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- What is cyproheptadine, and how does it work (mechanism of action)?
- What are the uses for cyproheptadine?
- What are the side effects of cyproheptadine?
- What is the dosage for cyproheptadine, and how should I take it?
- Which drugs or supplements interact with cyproheptadine?
- Is cyproheptadine safe to use during pregnancy or while breastfeeding?
- What else should I know about cyproheptadine?
What is cyproheptadine, and how does it work (mechanism of action)?
Cyproheptadine (Periactin) is an oral antihistamine used for treating allergic reactions. It works by blocking the effects of histamine and is classified as a first generation antihistamine. Histamine is released by cells of the body during several types of allergic reactions and, to a lesser extent, during some viral infections, such as the common cold. When the histamine binds to receptors on other cells, it stimulates changes within the cells that lead to the release of chemicals that cause sneezing, itching, and increased production of mucus. Antihistamines compete with histamine for cell receptors and bind to the receptors without stimulating the cells. In addition, they prevent histamine from binding and stimulating the cells. Cyproheptadine also blocks the action of acetylcholine (anticholinergic effect) and serotonin, two neurotransmitters that nerves and muscles use to communicate with one another, and it causes drowsiness.
Is cyproheptadine available as a generic drug?
Yes, cyproheptadine is available in generic form.
Do I need a prescription for cyproheptadine?
Yes, you need a prescription for cyproheptadine from your doctor or other health care professional.
What are the side effects of cyproheptadine?
Side effects of include:
- Fast heart beat
- High or low blood pressure
- Blurred vision
- Double Vision
- Ringing in the ears
- Urinary retention
- Nasal stuffiness
Other side effects that have been reported include:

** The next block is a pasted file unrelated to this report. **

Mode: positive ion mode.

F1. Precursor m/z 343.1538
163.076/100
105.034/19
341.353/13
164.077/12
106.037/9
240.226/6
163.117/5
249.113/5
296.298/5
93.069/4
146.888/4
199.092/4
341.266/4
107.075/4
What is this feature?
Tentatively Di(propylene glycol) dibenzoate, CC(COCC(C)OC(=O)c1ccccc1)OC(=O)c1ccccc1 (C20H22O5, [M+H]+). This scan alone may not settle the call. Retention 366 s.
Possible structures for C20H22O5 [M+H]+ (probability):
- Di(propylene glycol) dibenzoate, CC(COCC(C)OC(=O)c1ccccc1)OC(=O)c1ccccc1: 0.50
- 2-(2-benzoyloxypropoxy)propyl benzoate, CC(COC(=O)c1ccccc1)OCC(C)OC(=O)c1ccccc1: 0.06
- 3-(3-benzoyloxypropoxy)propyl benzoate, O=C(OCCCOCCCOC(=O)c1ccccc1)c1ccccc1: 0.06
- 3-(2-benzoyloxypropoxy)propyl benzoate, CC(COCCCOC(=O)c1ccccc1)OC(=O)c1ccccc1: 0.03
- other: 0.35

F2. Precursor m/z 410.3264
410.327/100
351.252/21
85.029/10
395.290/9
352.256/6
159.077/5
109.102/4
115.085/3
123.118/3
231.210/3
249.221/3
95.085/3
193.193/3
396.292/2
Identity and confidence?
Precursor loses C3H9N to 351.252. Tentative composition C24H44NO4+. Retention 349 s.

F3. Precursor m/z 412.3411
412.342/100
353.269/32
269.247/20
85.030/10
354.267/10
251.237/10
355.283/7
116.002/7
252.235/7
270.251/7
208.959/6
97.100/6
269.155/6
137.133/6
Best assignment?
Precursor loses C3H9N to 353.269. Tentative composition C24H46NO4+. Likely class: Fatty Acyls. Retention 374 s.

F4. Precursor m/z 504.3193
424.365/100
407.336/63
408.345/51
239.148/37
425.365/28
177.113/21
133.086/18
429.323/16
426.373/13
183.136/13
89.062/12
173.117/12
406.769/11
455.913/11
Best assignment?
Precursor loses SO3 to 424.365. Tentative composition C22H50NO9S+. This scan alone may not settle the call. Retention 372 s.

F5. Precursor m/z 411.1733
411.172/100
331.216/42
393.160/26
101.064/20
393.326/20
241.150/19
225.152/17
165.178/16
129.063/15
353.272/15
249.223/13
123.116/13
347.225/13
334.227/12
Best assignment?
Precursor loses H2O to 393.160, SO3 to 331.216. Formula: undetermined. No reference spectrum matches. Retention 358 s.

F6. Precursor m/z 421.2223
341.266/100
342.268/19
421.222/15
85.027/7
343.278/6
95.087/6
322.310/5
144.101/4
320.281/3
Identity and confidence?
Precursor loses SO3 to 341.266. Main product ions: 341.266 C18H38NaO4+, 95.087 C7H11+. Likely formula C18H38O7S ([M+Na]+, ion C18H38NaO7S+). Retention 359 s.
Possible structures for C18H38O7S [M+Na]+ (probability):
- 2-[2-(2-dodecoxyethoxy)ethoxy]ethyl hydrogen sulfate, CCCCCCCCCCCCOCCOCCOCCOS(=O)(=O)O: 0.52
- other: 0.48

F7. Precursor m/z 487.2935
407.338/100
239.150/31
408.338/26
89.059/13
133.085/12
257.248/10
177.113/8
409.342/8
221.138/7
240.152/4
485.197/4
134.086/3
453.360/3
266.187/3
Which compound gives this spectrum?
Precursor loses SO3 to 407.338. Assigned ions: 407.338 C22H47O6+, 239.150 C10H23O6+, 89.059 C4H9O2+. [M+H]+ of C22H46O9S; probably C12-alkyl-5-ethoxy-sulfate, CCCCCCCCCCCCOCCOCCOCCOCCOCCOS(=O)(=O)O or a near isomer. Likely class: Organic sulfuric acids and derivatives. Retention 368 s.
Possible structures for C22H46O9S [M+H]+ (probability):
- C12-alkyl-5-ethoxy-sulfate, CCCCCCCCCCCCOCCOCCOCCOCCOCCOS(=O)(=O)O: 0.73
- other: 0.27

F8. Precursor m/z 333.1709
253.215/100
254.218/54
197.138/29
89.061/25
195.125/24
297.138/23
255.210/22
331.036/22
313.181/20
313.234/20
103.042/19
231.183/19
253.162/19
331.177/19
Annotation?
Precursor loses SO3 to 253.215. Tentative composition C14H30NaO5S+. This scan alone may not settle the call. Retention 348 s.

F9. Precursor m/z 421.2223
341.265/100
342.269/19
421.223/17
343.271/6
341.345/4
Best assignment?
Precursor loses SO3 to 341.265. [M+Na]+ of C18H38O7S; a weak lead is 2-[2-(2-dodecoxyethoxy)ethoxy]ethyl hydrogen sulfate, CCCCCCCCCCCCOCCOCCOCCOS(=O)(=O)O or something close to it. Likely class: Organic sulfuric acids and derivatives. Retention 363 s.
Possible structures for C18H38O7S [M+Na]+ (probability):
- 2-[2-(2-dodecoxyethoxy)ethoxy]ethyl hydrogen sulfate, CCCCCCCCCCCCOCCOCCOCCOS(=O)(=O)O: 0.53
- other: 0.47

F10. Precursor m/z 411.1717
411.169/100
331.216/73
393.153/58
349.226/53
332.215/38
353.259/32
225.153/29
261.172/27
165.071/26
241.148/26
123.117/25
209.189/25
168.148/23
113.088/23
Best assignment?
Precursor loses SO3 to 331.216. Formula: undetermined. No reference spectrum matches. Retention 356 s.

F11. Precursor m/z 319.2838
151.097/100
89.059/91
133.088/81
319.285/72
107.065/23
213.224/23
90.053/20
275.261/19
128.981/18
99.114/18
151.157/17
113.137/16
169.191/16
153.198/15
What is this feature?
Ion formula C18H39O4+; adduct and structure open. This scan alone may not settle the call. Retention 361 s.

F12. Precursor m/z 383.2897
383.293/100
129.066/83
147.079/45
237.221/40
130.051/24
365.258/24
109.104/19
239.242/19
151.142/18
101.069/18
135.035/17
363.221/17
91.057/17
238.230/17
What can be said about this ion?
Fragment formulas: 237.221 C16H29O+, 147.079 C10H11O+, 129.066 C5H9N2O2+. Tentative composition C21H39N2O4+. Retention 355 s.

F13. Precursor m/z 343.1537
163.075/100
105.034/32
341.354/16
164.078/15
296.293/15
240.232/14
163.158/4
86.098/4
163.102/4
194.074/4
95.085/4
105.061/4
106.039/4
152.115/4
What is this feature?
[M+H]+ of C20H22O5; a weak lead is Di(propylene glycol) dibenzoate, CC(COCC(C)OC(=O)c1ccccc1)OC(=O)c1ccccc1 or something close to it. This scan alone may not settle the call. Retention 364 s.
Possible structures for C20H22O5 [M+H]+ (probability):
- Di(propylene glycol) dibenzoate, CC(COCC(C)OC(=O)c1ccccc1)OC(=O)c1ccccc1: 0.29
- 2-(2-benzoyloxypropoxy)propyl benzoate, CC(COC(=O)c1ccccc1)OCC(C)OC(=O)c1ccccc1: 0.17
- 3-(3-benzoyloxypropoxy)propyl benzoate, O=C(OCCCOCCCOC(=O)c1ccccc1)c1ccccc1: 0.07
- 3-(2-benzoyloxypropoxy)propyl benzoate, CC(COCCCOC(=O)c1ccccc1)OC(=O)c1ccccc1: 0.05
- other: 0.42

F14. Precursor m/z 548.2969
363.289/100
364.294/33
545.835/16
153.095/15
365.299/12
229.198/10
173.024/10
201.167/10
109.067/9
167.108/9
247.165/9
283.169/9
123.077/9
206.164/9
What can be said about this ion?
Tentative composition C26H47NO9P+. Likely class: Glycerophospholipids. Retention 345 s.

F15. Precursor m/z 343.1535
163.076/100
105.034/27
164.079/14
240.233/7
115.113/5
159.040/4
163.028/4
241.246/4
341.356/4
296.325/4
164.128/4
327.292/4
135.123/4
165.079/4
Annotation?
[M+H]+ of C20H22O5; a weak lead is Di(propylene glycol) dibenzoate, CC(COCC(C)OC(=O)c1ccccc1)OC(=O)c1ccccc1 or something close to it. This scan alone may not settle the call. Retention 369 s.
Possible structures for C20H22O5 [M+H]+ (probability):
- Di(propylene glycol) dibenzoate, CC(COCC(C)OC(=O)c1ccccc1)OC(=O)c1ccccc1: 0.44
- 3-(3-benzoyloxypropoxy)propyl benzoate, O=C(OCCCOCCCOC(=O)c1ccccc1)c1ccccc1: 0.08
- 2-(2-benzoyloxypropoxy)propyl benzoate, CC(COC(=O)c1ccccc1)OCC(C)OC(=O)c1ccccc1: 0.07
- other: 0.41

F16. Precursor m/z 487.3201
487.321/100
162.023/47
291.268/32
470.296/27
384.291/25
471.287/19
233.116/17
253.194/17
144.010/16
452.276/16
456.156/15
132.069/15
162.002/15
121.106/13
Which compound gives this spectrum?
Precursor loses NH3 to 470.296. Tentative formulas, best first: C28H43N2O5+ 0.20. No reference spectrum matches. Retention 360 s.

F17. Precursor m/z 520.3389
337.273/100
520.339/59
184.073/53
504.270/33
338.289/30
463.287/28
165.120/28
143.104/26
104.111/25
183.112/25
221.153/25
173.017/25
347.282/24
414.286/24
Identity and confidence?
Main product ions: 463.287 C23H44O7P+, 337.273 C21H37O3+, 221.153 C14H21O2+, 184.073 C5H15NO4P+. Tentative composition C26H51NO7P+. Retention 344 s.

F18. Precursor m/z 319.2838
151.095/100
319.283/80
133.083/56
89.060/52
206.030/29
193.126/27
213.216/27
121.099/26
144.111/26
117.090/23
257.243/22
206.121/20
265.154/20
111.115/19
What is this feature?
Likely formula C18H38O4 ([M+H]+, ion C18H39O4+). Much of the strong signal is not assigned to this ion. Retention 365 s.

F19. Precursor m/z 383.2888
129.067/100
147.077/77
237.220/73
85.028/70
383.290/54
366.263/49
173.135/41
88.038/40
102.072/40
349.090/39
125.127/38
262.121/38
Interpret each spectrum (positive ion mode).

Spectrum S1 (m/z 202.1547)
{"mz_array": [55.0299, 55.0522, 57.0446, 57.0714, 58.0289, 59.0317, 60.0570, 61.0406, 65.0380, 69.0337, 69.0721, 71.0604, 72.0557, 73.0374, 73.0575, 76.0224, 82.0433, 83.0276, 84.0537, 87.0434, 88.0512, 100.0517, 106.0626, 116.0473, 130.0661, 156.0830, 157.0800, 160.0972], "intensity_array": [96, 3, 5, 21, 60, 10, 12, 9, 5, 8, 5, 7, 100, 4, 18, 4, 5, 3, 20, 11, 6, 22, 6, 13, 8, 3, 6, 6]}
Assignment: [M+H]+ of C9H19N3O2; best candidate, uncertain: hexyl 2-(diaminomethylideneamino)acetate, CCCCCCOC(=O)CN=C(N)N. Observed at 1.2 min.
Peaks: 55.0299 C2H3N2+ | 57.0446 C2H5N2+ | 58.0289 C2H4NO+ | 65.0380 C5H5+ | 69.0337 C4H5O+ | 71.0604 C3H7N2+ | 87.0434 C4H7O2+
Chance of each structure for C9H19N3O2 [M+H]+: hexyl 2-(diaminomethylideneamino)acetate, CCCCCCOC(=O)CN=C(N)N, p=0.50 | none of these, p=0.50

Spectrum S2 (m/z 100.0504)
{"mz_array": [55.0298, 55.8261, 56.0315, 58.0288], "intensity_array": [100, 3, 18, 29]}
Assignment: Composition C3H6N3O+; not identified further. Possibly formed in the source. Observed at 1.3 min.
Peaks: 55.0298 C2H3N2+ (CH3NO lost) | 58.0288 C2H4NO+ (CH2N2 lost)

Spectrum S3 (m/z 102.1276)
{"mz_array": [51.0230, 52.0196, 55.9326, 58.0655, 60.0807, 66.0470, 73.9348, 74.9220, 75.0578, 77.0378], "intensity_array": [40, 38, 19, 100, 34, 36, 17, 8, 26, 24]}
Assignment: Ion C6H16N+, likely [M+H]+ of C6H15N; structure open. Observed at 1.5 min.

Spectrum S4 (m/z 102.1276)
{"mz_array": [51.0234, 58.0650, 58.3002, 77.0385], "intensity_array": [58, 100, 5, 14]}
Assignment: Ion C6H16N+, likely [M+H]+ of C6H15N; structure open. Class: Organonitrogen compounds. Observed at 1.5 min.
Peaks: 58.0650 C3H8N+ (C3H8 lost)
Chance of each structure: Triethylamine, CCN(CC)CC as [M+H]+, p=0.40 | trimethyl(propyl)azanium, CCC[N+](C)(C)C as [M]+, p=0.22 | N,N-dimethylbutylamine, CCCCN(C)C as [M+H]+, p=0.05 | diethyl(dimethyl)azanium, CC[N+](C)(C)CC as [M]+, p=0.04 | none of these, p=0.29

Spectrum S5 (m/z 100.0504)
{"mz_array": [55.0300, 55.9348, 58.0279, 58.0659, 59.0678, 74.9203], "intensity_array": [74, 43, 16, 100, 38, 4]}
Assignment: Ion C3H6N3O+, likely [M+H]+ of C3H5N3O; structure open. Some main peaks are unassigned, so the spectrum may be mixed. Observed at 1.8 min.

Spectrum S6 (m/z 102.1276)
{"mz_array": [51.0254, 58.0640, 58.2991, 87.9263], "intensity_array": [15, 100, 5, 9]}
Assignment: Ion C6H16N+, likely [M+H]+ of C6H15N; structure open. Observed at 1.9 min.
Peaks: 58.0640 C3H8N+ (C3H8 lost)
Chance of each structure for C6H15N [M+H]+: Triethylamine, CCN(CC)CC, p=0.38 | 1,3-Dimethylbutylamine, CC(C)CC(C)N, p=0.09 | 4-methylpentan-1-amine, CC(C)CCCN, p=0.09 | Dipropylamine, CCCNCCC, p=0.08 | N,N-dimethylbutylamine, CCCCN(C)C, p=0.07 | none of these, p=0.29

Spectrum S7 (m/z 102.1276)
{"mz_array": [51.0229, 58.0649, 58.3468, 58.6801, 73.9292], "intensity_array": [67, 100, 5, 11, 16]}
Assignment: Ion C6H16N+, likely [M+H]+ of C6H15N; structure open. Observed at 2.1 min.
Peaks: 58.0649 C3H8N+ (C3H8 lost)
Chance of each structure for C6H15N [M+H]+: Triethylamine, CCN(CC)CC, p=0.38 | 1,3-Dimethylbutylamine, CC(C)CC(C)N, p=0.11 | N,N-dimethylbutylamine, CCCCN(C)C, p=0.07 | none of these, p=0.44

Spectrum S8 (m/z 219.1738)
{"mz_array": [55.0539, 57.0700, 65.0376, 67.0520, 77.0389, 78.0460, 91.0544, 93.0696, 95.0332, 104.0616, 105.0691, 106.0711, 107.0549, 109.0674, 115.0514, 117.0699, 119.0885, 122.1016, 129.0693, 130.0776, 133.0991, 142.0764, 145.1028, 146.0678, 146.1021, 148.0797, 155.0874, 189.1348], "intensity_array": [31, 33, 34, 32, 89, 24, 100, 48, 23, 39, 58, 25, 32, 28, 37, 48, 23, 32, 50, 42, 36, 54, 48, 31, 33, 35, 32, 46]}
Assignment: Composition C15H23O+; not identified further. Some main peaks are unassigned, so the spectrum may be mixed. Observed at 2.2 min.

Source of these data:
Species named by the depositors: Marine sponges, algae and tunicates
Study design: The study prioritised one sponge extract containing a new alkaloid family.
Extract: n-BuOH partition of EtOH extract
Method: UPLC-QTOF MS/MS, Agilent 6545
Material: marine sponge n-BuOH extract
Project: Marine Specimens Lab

- Early menses
- Dryness of mouth, nose, and throat
- Facial dyskinesia
- Tightness of chest
Antihistamines may reduce mental alertness, however, they may occasionally produce excitation in children.
Patients should be warned about driving a car or operating machinery and participating in other activities that require mental alertness and motor coordination.
What is the dosage for cyproheptadine, and how should I take it?
- The recommended starting dose for adults is 4 mg every 8 hours.
- The dose range is 4 mg to 20 mg daily.
- Some patients may require up to 32 mg day. The dose should not exceed 0.5 mg/kg daily.
- The dosage for children 7 to 14 years of age should receive 4 mg 3 times daily. The maximum dose is 16 mg daily.
- Children 2 to 6 years old are treated with 2 mg three times daily and the maximum dose is 12 mg a day.
- The total daily dose may also be calculated by weight (0.25 mg/kg/day) or surface area (8 mg/m2).
Which drugs or supplements interact with cyproheptadine?
Cyproheptadine adds to the sedating effects of alcohol and other drugs like benzodiazepines, narcotics, tricyclic antidepressants, and high blood pressure (hypertension) medications, that can cause sedation.
1. Benzodiazepines is a class of drugs of anti-anxiety medications, for example:
2. Narcotics is a drug class of drugs of pain medications and its derivatives, for example:
- oxycodone and acetaminophen (Percocet)
- hydrocodone and acetaminophen (Vicodin)
- guaifenesin with hydromorphone (Dilaudid)
- codeine, propoxyphene (Darvon)
3. Tricyclic's is a class of drugs of antidepressants, for example:
4. Certain antihypertensive medications, for example:
Cyproheptadine also can intensify the drying effects on moist tissues (such as the eye or mouth) of other medications with anticholinergic properties, for example, dicyclomine (Bentyl) and bethanechol (Urecholine), and probanthine.
Is cyproheptadine safe to use during pregnancy or while breastfeeding?
- Studies in women who are pregnant have not shown that cyproheptadine harms the fetus during the first, second and third trimesters of pregnancy. However, these studies do not exclude the possibility of harm. Cyproheptadine should be used during pregnancy only if it is clearly needed.